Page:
Floods are the number one natural disaster in the United States. Even small streams, gullies, creeks, culverts, dry streambeds or low-lying ground that appear harmless in dry weather can flood. Just a single inch of water from flooding can cause thousands of dollars in damage to your home. Here’s what you need to know about insuring against flood damage.
A standard homeowners policy does not cover damages from flooding. So how can you protect yourself against the financial disaster that flooding can cause? The answer is flood insurance.
Flood insurance is only available through the National Flood Insurance Program (NFIP). To make sure you get a fair price, every flood agent answers to this government agency; therefore, flood insurance is backed by the government but sold through private insurers. You’re eligible to purchase flood insurance as long as your community participates in the NFIP. Visit www.floodsmart.gov, the official website of the NFIP, to map out which zone your home falls in.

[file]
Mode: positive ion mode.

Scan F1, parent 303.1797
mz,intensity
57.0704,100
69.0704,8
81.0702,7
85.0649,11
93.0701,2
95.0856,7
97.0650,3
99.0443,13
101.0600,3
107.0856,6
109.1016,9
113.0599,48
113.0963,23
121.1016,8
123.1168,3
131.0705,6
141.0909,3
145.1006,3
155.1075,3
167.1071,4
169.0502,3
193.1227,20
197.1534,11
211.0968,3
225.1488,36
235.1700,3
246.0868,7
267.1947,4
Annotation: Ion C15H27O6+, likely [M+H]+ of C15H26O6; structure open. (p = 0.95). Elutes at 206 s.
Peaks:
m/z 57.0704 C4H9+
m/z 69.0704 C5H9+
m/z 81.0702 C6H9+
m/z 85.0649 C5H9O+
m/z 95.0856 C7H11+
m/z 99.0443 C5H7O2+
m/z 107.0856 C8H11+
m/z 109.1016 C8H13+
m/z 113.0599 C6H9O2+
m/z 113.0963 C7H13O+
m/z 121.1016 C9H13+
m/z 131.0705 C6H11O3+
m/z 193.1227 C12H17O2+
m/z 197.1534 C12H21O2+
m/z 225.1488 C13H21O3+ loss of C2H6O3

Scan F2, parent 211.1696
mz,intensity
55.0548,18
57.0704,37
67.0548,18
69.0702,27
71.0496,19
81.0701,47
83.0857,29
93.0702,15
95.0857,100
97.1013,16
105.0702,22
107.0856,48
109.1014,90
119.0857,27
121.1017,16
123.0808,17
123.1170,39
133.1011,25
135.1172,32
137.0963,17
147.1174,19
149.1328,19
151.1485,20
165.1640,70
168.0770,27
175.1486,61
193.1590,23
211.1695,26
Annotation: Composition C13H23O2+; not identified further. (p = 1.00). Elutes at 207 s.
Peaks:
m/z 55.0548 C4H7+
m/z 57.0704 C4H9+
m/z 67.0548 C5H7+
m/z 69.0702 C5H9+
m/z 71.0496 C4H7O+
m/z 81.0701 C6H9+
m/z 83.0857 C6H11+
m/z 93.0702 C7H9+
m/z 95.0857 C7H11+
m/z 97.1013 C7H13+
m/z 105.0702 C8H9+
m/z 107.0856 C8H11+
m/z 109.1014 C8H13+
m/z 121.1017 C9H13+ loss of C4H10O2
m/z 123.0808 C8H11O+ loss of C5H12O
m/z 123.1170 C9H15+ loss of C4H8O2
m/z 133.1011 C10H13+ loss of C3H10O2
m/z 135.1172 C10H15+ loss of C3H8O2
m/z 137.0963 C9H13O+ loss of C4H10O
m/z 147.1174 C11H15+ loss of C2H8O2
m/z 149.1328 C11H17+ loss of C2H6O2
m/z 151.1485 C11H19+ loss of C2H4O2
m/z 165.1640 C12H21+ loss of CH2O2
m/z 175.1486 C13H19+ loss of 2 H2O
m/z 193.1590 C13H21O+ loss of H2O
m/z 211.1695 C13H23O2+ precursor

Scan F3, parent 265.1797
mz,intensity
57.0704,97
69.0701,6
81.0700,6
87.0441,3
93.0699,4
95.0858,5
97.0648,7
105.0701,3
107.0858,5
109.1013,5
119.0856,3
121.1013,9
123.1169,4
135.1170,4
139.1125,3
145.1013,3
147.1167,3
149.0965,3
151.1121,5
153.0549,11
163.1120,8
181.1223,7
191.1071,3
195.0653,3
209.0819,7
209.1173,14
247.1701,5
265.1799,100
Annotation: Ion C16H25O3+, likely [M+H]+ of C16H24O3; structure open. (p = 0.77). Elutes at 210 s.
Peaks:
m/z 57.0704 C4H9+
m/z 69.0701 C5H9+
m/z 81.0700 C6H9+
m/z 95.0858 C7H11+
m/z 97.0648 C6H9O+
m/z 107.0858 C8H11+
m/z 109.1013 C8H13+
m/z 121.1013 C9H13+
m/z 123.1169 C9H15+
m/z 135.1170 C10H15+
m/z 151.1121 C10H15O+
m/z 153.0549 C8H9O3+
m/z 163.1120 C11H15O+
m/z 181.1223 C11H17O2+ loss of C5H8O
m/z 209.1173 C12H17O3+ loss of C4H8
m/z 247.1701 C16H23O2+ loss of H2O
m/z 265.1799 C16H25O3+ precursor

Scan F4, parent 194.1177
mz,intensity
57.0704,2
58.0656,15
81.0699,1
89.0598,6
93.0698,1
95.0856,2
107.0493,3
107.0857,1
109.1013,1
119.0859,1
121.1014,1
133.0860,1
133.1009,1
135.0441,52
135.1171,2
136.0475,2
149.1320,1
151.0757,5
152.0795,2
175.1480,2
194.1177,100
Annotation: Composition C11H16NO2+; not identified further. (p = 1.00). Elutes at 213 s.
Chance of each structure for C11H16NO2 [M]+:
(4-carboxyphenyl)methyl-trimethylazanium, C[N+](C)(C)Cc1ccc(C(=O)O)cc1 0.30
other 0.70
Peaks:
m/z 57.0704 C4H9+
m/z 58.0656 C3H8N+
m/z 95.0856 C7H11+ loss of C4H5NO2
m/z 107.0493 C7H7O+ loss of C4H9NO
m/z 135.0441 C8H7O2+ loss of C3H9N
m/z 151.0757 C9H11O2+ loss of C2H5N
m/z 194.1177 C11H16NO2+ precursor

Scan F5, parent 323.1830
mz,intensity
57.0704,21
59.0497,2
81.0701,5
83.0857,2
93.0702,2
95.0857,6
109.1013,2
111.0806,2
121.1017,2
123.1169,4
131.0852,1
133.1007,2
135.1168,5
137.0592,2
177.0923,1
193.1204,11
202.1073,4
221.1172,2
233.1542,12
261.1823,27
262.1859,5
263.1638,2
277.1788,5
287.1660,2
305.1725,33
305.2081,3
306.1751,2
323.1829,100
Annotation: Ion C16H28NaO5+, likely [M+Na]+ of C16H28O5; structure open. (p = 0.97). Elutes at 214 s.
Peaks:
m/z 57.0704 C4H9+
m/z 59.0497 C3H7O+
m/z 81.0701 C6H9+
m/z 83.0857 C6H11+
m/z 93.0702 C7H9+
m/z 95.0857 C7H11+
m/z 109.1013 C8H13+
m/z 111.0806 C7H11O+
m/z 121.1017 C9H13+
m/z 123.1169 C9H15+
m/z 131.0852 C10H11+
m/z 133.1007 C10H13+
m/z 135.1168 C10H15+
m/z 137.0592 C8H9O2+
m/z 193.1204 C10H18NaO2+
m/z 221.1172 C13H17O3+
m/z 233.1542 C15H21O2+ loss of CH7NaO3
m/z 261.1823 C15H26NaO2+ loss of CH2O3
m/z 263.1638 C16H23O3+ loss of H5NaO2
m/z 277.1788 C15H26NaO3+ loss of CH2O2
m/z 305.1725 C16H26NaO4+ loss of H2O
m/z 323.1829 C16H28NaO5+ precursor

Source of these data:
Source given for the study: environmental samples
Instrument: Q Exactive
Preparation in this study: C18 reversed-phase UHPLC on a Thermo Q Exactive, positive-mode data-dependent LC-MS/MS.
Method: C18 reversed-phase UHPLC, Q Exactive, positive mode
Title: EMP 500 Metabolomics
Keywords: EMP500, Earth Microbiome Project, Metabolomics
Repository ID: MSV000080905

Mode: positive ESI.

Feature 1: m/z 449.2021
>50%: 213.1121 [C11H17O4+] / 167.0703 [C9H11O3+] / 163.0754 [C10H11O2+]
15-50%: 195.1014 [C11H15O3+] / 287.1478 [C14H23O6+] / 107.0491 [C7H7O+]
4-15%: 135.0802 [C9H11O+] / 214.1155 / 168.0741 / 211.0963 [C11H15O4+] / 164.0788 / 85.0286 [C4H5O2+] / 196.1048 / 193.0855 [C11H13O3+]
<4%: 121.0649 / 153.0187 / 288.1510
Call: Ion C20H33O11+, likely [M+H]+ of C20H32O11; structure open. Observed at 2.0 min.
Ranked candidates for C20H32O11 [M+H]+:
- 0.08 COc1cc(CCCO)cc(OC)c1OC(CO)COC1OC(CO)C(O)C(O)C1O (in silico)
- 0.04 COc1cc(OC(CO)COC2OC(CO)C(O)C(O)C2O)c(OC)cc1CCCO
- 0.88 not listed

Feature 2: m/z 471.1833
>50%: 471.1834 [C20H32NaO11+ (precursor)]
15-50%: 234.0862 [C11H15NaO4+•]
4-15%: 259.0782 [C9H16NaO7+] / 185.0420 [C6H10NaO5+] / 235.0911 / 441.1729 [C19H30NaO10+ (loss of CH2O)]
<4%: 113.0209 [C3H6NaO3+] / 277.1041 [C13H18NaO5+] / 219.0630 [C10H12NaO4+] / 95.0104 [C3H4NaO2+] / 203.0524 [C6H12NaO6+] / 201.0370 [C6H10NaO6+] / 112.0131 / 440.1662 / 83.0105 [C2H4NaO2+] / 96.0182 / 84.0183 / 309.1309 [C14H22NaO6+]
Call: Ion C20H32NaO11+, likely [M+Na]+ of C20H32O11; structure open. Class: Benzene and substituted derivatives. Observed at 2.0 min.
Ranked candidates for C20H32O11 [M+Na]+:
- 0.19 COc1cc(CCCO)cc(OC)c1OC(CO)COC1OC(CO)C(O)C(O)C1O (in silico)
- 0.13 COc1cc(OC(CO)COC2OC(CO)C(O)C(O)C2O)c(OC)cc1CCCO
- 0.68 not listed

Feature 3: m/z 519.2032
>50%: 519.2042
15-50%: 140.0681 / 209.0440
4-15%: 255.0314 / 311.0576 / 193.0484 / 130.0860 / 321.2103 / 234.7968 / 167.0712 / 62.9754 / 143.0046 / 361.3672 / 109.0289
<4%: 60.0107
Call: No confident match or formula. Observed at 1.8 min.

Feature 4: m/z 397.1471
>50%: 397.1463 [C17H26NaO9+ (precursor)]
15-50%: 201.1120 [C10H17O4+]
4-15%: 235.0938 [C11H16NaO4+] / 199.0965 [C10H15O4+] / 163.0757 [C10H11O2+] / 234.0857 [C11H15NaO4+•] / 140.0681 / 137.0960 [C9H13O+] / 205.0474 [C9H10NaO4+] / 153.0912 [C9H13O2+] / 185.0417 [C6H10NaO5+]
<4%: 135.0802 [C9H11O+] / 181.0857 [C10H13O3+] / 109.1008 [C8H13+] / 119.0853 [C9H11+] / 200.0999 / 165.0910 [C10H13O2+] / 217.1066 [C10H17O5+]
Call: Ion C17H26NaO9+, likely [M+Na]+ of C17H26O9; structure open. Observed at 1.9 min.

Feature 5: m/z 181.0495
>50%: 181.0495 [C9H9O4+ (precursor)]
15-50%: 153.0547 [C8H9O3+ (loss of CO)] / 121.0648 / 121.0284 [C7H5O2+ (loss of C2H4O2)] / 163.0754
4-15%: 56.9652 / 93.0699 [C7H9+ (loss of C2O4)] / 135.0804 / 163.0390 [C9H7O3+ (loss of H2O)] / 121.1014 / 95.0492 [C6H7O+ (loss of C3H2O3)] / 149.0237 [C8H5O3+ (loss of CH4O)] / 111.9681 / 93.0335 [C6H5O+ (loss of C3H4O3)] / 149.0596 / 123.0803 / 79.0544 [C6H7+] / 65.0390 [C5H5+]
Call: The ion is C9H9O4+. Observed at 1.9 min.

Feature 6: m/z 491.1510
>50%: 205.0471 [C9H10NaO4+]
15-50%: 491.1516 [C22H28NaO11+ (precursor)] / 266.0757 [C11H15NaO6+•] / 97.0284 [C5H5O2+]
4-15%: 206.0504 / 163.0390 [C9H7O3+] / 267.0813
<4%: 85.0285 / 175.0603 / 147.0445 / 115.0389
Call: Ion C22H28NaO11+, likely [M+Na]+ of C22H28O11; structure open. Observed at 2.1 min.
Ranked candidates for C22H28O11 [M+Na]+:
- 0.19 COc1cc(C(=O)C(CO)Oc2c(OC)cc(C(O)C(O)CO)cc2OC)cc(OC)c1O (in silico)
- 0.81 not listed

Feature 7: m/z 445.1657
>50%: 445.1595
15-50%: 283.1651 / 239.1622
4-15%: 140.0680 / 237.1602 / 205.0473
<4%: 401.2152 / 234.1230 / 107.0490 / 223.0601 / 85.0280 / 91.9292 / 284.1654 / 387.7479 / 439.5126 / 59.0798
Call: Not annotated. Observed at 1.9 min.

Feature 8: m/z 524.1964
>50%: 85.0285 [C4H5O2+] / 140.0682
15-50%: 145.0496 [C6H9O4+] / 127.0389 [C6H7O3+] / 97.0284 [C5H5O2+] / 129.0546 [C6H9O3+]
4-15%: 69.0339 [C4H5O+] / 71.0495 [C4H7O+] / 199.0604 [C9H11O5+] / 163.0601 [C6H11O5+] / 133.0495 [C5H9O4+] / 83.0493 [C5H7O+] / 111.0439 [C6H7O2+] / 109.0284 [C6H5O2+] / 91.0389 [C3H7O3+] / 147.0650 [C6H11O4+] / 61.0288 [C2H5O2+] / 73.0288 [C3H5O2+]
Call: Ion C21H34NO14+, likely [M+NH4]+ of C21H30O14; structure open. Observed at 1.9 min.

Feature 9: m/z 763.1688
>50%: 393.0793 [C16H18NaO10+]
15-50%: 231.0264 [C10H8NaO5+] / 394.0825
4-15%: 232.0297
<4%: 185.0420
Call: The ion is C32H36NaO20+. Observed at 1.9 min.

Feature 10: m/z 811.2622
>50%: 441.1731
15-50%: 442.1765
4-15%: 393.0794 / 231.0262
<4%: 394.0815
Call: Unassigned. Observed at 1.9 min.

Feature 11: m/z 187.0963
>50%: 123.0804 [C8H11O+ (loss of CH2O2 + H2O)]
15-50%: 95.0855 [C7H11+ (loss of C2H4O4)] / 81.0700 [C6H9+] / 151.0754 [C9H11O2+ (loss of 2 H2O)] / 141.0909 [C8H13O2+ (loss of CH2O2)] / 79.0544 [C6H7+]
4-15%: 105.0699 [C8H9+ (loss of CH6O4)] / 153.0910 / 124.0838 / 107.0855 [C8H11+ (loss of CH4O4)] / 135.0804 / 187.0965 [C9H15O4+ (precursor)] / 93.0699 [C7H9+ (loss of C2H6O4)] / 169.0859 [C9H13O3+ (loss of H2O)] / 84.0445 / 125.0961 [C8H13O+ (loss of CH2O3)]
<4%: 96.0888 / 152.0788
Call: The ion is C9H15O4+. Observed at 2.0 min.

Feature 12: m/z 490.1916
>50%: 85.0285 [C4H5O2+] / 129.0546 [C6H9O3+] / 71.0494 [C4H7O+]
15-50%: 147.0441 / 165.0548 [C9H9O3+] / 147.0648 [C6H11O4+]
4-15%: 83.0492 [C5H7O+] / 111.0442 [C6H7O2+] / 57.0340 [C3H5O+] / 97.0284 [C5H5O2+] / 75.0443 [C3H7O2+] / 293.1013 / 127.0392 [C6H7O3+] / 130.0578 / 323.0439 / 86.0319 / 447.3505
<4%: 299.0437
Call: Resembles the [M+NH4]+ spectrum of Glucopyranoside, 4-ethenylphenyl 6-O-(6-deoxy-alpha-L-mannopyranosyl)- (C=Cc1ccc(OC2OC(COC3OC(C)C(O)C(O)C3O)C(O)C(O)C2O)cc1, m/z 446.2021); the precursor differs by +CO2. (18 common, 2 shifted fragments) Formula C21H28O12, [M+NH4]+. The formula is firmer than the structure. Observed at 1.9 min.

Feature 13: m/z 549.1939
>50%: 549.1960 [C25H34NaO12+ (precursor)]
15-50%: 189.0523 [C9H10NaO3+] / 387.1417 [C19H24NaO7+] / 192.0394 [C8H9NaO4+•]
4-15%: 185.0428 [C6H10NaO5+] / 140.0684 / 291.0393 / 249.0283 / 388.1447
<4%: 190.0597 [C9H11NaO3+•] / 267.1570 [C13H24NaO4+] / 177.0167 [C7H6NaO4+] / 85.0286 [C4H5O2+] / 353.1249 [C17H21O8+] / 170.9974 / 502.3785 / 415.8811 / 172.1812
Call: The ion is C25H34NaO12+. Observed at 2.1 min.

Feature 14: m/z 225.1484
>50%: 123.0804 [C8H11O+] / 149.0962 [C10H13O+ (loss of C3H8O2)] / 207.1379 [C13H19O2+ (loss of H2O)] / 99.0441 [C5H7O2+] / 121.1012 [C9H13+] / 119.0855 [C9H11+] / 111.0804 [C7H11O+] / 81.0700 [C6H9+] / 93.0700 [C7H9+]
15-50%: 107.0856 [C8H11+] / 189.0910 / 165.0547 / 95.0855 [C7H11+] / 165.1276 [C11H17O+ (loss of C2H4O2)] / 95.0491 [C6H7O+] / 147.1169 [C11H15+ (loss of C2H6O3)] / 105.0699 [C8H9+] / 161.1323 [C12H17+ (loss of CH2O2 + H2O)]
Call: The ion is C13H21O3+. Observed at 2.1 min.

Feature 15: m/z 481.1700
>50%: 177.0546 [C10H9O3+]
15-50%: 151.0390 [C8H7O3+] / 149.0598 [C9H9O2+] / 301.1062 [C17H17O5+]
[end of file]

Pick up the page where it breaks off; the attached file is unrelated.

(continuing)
Mortgage lenders require you to buy flood insurance if you live in a high-risk flood zone. However, those who live in high-risk flood zones are not the only people who need flood insurance. In fact, nearly 25% of flood insurance claims come from moderate-to-low risk areas.
Please note: Unlike homeowners insurance, flood insurance has a 30-day waiting period before coverage goes into effect. So, if the weather forecast announces a flood alert for your area and you want to purchase coverage, it’s already too late. You will not be insured if you buy a policy a few days before a flood. However, if your lender requires flood insurance in connection with the making, increasing, extending or renewing of your loan, there is no waiting period.
Flood insurance premiums are based on several factors, which could loser or raise the amount you pay. These factors include: